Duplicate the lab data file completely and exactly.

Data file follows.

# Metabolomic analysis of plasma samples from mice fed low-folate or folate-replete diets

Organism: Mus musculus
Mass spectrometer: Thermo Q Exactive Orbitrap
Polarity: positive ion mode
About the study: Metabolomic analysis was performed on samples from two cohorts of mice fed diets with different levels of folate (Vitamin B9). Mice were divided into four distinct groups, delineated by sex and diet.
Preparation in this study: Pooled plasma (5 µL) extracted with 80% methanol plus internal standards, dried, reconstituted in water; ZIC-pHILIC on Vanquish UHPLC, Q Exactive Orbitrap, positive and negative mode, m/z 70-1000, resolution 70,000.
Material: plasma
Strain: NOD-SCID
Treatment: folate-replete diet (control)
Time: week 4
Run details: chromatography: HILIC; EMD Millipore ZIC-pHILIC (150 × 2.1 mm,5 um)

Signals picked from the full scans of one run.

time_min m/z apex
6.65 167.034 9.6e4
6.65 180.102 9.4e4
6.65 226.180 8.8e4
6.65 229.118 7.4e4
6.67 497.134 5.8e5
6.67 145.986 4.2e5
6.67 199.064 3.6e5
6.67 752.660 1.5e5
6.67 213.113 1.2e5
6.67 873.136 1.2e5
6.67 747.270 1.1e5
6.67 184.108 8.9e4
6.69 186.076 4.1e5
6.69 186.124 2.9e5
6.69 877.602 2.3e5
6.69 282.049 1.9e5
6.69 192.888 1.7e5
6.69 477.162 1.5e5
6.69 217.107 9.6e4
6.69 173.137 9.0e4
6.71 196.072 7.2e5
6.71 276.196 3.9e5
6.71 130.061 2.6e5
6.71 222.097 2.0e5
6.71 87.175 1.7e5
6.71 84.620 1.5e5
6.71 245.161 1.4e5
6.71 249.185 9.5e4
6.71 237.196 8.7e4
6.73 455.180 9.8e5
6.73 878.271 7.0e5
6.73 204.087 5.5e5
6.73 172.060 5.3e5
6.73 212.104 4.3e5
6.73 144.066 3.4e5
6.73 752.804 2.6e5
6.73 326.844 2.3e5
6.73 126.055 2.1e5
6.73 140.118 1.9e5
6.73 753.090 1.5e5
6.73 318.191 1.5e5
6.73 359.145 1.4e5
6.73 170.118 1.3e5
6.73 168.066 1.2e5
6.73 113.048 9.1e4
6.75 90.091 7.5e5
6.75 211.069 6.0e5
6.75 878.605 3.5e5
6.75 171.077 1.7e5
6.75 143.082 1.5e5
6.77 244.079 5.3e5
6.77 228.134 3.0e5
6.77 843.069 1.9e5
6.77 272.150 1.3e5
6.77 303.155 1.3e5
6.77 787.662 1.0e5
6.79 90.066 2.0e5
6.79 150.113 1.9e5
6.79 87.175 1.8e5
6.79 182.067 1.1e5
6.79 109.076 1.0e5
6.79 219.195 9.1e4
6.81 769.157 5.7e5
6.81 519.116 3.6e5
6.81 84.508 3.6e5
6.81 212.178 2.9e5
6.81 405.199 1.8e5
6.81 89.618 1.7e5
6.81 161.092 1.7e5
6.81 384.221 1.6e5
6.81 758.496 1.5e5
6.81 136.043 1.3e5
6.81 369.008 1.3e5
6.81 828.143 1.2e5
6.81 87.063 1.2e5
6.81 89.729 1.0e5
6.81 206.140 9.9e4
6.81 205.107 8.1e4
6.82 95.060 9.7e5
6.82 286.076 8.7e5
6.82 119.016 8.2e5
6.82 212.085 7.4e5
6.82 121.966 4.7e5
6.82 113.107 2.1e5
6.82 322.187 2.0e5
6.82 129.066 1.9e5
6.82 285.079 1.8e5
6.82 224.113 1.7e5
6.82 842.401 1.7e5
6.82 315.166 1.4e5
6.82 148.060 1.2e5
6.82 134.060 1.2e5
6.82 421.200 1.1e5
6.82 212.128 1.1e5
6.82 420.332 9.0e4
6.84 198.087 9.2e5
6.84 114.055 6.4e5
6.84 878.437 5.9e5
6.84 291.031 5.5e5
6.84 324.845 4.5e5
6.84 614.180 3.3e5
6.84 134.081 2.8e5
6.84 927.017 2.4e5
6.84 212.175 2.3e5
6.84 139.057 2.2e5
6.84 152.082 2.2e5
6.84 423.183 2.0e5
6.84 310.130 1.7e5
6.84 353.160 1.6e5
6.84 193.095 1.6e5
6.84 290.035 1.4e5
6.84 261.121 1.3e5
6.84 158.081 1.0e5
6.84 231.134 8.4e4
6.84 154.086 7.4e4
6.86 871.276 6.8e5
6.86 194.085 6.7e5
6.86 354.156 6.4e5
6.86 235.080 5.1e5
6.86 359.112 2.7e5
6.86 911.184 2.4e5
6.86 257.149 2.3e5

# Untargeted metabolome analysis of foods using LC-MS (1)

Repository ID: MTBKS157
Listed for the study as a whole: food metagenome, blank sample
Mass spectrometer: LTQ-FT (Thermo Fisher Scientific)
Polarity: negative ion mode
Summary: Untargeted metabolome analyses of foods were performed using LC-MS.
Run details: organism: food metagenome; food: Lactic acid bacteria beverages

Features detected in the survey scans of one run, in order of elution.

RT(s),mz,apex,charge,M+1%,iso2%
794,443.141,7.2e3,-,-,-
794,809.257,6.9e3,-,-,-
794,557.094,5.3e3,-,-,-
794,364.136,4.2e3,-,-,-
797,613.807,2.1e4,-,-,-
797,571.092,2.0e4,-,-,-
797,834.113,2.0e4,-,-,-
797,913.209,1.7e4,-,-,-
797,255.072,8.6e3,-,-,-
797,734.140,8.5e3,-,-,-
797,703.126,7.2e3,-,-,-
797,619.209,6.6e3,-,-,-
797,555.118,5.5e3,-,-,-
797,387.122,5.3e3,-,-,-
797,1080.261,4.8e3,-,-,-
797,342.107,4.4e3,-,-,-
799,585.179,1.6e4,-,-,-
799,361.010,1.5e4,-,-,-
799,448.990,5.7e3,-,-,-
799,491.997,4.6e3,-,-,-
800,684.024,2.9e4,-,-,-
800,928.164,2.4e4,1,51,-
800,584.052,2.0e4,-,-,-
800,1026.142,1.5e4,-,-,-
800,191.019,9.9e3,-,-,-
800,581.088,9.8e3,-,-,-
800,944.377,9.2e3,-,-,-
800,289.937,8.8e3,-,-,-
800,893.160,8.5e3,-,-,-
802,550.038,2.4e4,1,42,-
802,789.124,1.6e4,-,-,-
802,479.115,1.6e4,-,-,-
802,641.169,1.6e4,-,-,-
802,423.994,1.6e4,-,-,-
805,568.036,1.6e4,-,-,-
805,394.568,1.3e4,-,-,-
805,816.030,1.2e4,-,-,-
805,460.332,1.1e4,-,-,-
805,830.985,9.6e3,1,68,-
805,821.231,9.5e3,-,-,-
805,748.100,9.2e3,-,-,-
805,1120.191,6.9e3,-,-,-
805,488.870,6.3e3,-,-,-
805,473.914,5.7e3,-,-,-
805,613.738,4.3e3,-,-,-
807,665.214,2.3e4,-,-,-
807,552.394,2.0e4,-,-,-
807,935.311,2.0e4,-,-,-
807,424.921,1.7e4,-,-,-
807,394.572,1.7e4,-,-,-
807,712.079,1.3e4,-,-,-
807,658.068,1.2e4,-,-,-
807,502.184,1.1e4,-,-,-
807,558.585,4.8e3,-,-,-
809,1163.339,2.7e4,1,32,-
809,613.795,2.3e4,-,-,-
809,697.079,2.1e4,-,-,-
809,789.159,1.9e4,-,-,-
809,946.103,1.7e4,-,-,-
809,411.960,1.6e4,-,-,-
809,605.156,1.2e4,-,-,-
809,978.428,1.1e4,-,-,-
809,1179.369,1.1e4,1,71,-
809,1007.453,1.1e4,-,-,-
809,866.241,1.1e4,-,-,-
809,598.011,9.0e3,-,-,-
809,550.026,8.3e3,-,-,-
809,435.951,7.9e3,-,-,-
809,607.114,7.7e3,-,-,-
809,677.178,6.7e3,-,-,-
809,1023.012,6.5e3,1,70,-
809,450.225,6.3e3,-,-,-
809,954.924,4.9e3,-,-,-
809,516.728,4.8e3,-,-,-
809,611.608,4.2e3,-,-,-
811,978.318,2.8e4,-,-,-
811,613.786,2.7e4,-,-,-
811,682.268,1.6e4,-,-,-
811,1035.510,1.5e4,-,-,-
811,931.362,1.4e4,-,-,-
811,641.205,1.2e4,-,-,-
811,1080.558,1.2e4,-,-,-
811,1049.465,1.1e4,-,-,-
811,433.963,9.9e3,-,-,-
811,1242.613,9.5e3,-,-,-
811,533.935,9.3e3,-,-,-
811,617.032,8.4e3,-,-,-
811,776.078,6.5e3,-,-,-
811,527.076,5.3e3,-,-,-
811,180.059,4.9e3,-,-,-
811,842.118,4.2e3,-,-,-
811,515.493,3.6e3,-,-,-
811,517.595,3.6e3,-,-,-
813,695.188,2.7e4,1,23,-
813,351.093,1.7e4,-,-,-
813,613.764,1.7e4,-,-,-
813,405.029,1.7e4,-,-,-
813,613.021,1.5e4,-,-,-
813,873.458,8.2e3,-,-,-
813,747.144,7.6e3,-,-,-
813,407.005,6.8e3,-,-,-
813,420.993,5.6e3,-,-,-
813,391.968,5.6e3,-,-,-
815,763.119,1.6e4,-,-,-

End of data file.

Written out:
# Metabolomic analysis of plasma samples from mice fed low-folate or folate-replete diets

Organism: Mus musculus
Mass spectrometer: Thermo Q Exactive Orbitrap
Polarity: positive ion mode
About the study: Metabolomic analysis was performed on samples from two cohorts of mice fed diets with different levels of folate (Vitamin B9). Mice were divided into four distinct groups, delineated by sex and diet.
Preparation in this study: Pooled plasma (5 µL) extracted with 80% methanol plus internal standards, dried, reconstituted in water; ZIC-pHILIC on Vanquish UHPLC, Q Exactive Orbitrap, positive and negative mode, m/z 70-1000, resolution 70,000.
Material: plasma
Strain: NOD-SCID
Treatment: folate-replete diet (control)
Time: week 4
Run details: chromatography: HILIC; EMD Millipore ZIC-pHILIC (150 × 2.1 mm,5 um)

Signals picked from the full scans of one run.

time_min m/z apex
6.65 167.034 9.6e4
6.65 180.102 9.4e4
6.65 226.180 8.8e4
6.65 229.118 7.4e4
6.67 497.134 5.8e5
6.67 145.986 4.2e5
6.67 199.064 3.6e5
6.67 752.660 1.5e5
6.67 213.113 1.2e5
6.67 873.136 1.2e5
6.67 747.270 1.1e5
6.67 184.108 8.9e4
6.69 186.076 4.1e5
6.69 186.124 2.9e5
6.69 877.602 2.3e5
6.69 282.049 1.9e5
6.69 192.888 1.7e5
6.69 477.162 1.5e5
6.69 217.107 9.6e4
6.69 173.137 9.0e4
6.71 196.072 7.2e5
6.71 276.196 3.9e5
6.71 130.061 2.6e5
6.71 222.097 2.0e5
6.71 87.175 1.7e5
6.71 84.620 1.5e5
6.71 245.161 1.4e5
6.71 249.185 9.5e4
6.71 237.196 8.7e4
6.73 455.180 9.8e5
6.73 878.271 7.0e5
6.73 204.087 5.5e5
6.73 172.060 5.3e5
6.73 212.104 4.3e5
6.73 144.066 3.4e5
6.73 752.804 2.6e5
6.73 326.844 2.3e5
6.73 126.055 2.1e5
6.73 140.118 1.9e5
6.73 753.090 1.5e5
6.73 318.191 1.5e5
6.73 359.145 1.4e5
6.73 170.118 1.3e5
6.73 168.066 1.2e5
6.73 113.048 9.1e4
6.75 90.091 7.5e5
6.75 211.069 6.0e5
6.75 878.605 3.5e5
6.75 171.077 1.7e5
6.75 143.082 1.5e5
6.77 244.079 5.3e5
6.77 228.134 3.0e5
6.77 843.069 1.9e5
6.77 272.150 1.3e5
6.77 303.155 1.3e5
6.77 787.662 1.0e5
6.79 90.066 2.0e5
6.79 150.113 1.9e5
6.79 87.175 1.8e5
6.79 182.067 1.1e5
6.79 109.076 1.0e5
6.79 219.195 9.1e4
6.81 769.157 5.7e5
6.81 519.116 3.6e5
6.81 84.508 3.6e5
6.81 212.178 2.9e5
6.81 405.199 1.8e5
6.81 89.618 1.7e5
6.81 161.092 1.7e5
6.81 384.221 1.6e5
6.81 758.496 1.5e5
6.81 136.043 1.3e5
6.81 369.008 1.3e5
6.81 828.143 1.2e5
6.81 87.063 1.2e5
6.81 89.729 1.0e5
6.81 206.140 9.9e4
6.81 205.107 8.1e4
6.82 95.060 9.7e5
6.82 286.076 8.7e5
6.82 119.016 8.2e5
6.82 212.085 7.4e5
6.82 121.966 4.7e5
6.82 113.107 2.1e5
6.82 322.187 2.0e5
6.82 129.066 1.9e5
6.82 285.079 1.8e5
6.82 224.113 1.7e5
6.82 842.401 1.7e5
6.82 315.166 1.4e5
6.82 148.060 1.2e5
6.82 134.060 1.2e5
6.82 421.200 1.1e5
6.82 212.128 1.1e5
6.82 420.332 9.0e4
6.84 198.087 9.2e5
6.84 114.055 6.4e5
6.84 878.437 5.9e5
6.84 291.031 5.5e5
6.84 324.845 4.5e5
6.84 614.180 3.3e5
6.84 134.081 2.8e5
6.84 927.017 2.4e5
6.84 212.175 2.3e5
6.84 139.057 2.2e5
6.84 152.082 2.2e5
6.84 423.183 2.0e5
6.84 310.130 1.7e5
6.84 353.160 1.6e5
6.84 193.095 1.6e5
6.84 290.035 1.4e5
6.84 261.121 1.3e5
6.84 158.081 1.0e5
6.84 231.134 8.4e4
6.84 154.086 7.4e4
6.86 871.276 6.8e5
6.86 194.085 6.7e5
6.86 354.156 6.4e5
6.86 235.080 5.1e5
6.86 359.112 2.7e5
6.86 911.184 2.4e5
6.86 257.149 2.3e5

# Untargeted metabolome analysis of foods using LC-MS (1)

Repository ID: MTBKS157
Listed for the study as a whole: food metagenome, blank sample
Mass spectrometer: LTQ-FT (Thermo Fisher Scientific)
Polarity: negative ion mode
Summary: Untargeted metabolome analyses of foods were performed using LC-MS.
Run details: organism: food metagenome; food: Lactic acid bacteria beverages

Features detected in the survey scans of one run, in order of elution.

RT(s),mz,apex,charge,M+1%,iso2%
794,443.141,7.2e3,-,-,-
794,809.257,6.9e3,-,-,-
794,557.094,5.3e3,-,-,-
794,364.136,4.2e3,-,-,-
797,613.807,2.1e4,-,-,-
797,571.092,2.0e4,-,-,-
797,834.113,2.0e4,-,-,-
797,913.209,1.7e4,-,-,-
797,255.072,8.6e3,-,-,-
797,734.140,8.5e3,-,-,-
797,703.126,7.2e3,-,-,-
797,619.209,6.6e3,-,-,-
797,555.118,5.5e3,-,-,-
797,387.122,5.3e3,-,-,-
797,1080.261,4.8e3,-,-,-
797,342.107,4.4e3,-,-,-
799,585.179,1.6e4,-,-,-
799,361.010,1.5e4,-,-,-
799,448.990,5.7e3,-,-,-
799,491.997,4.6e3,-,-,-
800,684.024,2.9e4,-,-,-
800,928.164,2.4e4,1,51,-
800,584.052,2.0e4,-,-,-
800,1026.142,1.5e4,-,-,-
800,191.019,9.9e3,-,-,-
800,581.088,9.8e3,-,-,-
800,944.377,9.2e3,-,-,-
800,289.937,8.8e3,-,-,-
800,893.160,8.5e3,-,-,-
802,550.038,2.4e4,1,42,-
802,789.124,1.6e4,-,-,-
802,479.115,1.6e4,-,-,-
802,641.169,1.6e4,-,-,-
802,423.994,1.6e4,-,-,-
805,568.036,1.6e4,-,-,-
805,394.568,1.3e4,-,-,-
805,816.030,1.2e4,-,-,-
805,460.332,1.1e4,-,-,-
805,830.985,9.6e3,1,68,-
805,821.231,9.5e3,-,-,-
805,748.100,9.2e3,-,-,-
805,1120.191,6.9e3,-,-,-
805,488.870,6.3e3,-,-,-
805,473.914,5.7e3,-,-,-
805,613.738,4.3e3,-,-,-
807,665.214,2.3e4,-,-,-
807,552.394,2.0e4,-,-,-
807,935.311,2.0e4,-,-,-
807,424.921,1.7e4,-,-,-
807,394.572,1.7e4,-,-,-
807,712.079,1.3e4,-,-,-
807,658.068,1.2e4,-,-,-
807,502.184,1.1e4,-,-,-
807,558.585,4.8e3,-,-,-
809,1163.339,2.7e4,1,32,-
809,613.795,2.3e4,-,-,-
809,697.079,2.1e4,-,-,-
809,789.159,1.9e4,-,-,-
809,946.103,1.7e4,-,-,-
809,411.960,1.6e4,-,-,-
809,605.156,1.2e4,-,-,-
809,978.428,1.1e4,-,-,-
809,1179.369,1.1e4,1,71,-
809,1007.453,1.1e4,-,-,-
809,866.241,1.1e4,-,-,-
809,598.011,9.0e3,-,-,-
809,550.026,8.3e3,-,-,-
809,435.951,7.9e3,-,-,-
809,607.114,7.7e3,-,-,-
809,677.178,6.7e3,-,-,-
809,1023.012,6.5e3,1,70,-
809,450.225,6.3e3,-,-,-
809,954.924,4.9e3,-,-,-
809,516.728,4.8e3,-,-,-
809,611.608,4.2e3,-,-,-
811,978.318,2.8e4,-,-,-
811,613.786,2.7e4,-,-,-
811,682.268,1.6e4,-,-,-
811,1035.510,1.5e4,-,-,-
811,931.362,1.4e4,-,-,-
811,641.205,1.2e4,-,-,-
811,1080.558,1.2e4,-,-,-
811,1049.465,1.1e4,-,-,-
811,433.963,9.9e3,-,-,-
811,1242.613,9.5e3,-,-,-
811,533.935,9.3e3,-,-,-
811,617.032,8.4e3,-,-,-
811,776.078,6.5e3,-,-,-
811,527.076,5.3e3,-,-,-
811,180.059,4.9e3,-,-,-
811,842.118,4.2e3,-,-,-
811,515.493,3.6e3,-,-,-
811,517.595,3.6e3,-,-,-
813,695.188,2.7e4,1,23,-
813,351.093,1.7e4,-,-,-
813,613.764,1.7e4,-,-,-
813,405.029,1.7e4,-,-,-
813,613.021,1.5e4,-,-,-
813,873.458,8.2e3,-,-,-
813,747.144,7.6e3,-,-,-
813,407.005,6.8e3,-,-,-
813,420.993,5.6e3,-,-,-
813,391.968,5.6e3,-,-,-
815,763.119,1.6e4,-,-,-